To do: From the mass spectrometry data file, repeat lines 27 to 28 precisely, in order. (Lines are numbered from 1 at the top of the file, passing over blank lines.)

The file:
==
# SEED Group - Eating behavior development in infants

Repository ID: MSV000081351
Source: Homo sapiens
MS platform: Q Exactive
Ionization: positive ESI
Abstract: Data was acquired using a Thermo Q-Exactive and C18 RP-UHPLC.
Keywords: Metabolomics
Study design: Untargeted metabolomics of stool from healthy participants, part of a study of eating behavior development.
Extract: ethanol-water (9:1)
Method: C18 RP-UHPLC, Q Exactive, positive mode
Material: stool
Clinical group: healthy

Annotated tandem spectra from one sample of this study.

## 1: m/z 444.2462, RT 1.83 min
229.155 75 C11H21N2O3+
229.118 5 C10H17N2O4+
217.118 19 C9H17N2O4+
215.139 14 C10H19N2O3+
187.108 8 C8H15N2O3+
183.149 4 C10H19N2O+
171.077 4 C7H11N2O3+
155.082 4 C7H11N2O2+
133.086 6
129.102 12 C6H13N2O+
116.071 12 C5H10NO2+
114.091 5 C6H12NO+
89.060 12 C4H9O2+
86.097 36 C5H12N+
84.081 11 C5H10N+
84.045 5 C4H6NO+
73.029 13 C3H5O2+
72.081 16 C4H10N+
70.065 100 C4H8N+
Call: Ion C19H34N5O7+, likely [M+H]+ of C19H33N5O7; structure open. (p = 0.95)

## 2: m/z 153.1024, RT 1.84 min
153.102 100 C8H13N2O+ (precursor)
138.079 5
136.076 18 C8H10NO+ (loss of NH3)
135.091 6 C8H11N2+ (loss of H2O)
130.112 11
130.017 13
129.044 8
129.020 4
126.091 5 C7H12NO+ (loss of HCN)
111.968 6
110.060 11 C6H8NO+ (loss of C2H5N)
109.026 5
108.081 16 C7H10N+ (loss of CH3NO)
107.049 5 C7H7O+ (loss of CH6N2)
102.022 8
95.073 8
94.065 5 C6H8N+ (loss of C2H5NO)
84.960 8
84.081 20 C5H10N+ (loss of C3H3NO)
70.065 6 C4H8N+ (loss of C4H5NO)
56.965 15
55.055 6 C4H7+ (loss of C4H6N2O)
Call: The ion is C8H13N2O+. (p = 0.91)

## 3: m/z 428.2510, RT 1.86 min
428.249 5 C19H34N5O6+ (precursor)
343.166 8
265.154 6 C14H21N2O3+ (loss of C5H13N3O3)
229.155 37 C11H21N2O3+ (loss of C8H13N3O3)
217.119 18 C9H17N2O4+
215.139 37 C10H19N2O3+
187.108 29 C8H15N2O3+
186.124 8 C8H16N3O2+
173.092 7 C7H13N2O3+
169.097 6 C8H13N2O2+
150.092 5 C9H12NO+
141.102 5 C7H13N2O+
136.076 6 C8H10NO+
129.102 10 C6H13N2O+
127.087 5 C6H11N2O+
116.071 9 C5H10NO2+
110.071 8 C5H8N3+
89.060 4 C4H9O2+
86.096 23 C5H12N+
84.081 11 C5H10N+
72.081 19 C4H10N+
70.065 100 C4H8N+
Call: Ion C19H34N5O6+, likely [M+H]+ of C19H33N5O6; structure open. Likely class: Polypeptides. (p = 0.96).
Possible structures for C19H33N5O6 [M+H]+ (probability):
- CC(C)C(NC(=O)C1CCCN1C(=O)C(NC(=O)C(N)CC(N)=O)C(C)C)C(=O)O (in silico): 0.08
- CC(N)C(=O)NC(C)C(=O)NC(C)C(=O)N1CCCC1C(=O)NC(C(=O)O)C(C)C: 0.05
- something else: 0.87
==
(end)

89.060 12 C4H9O2+
86.097 36 C5H12N+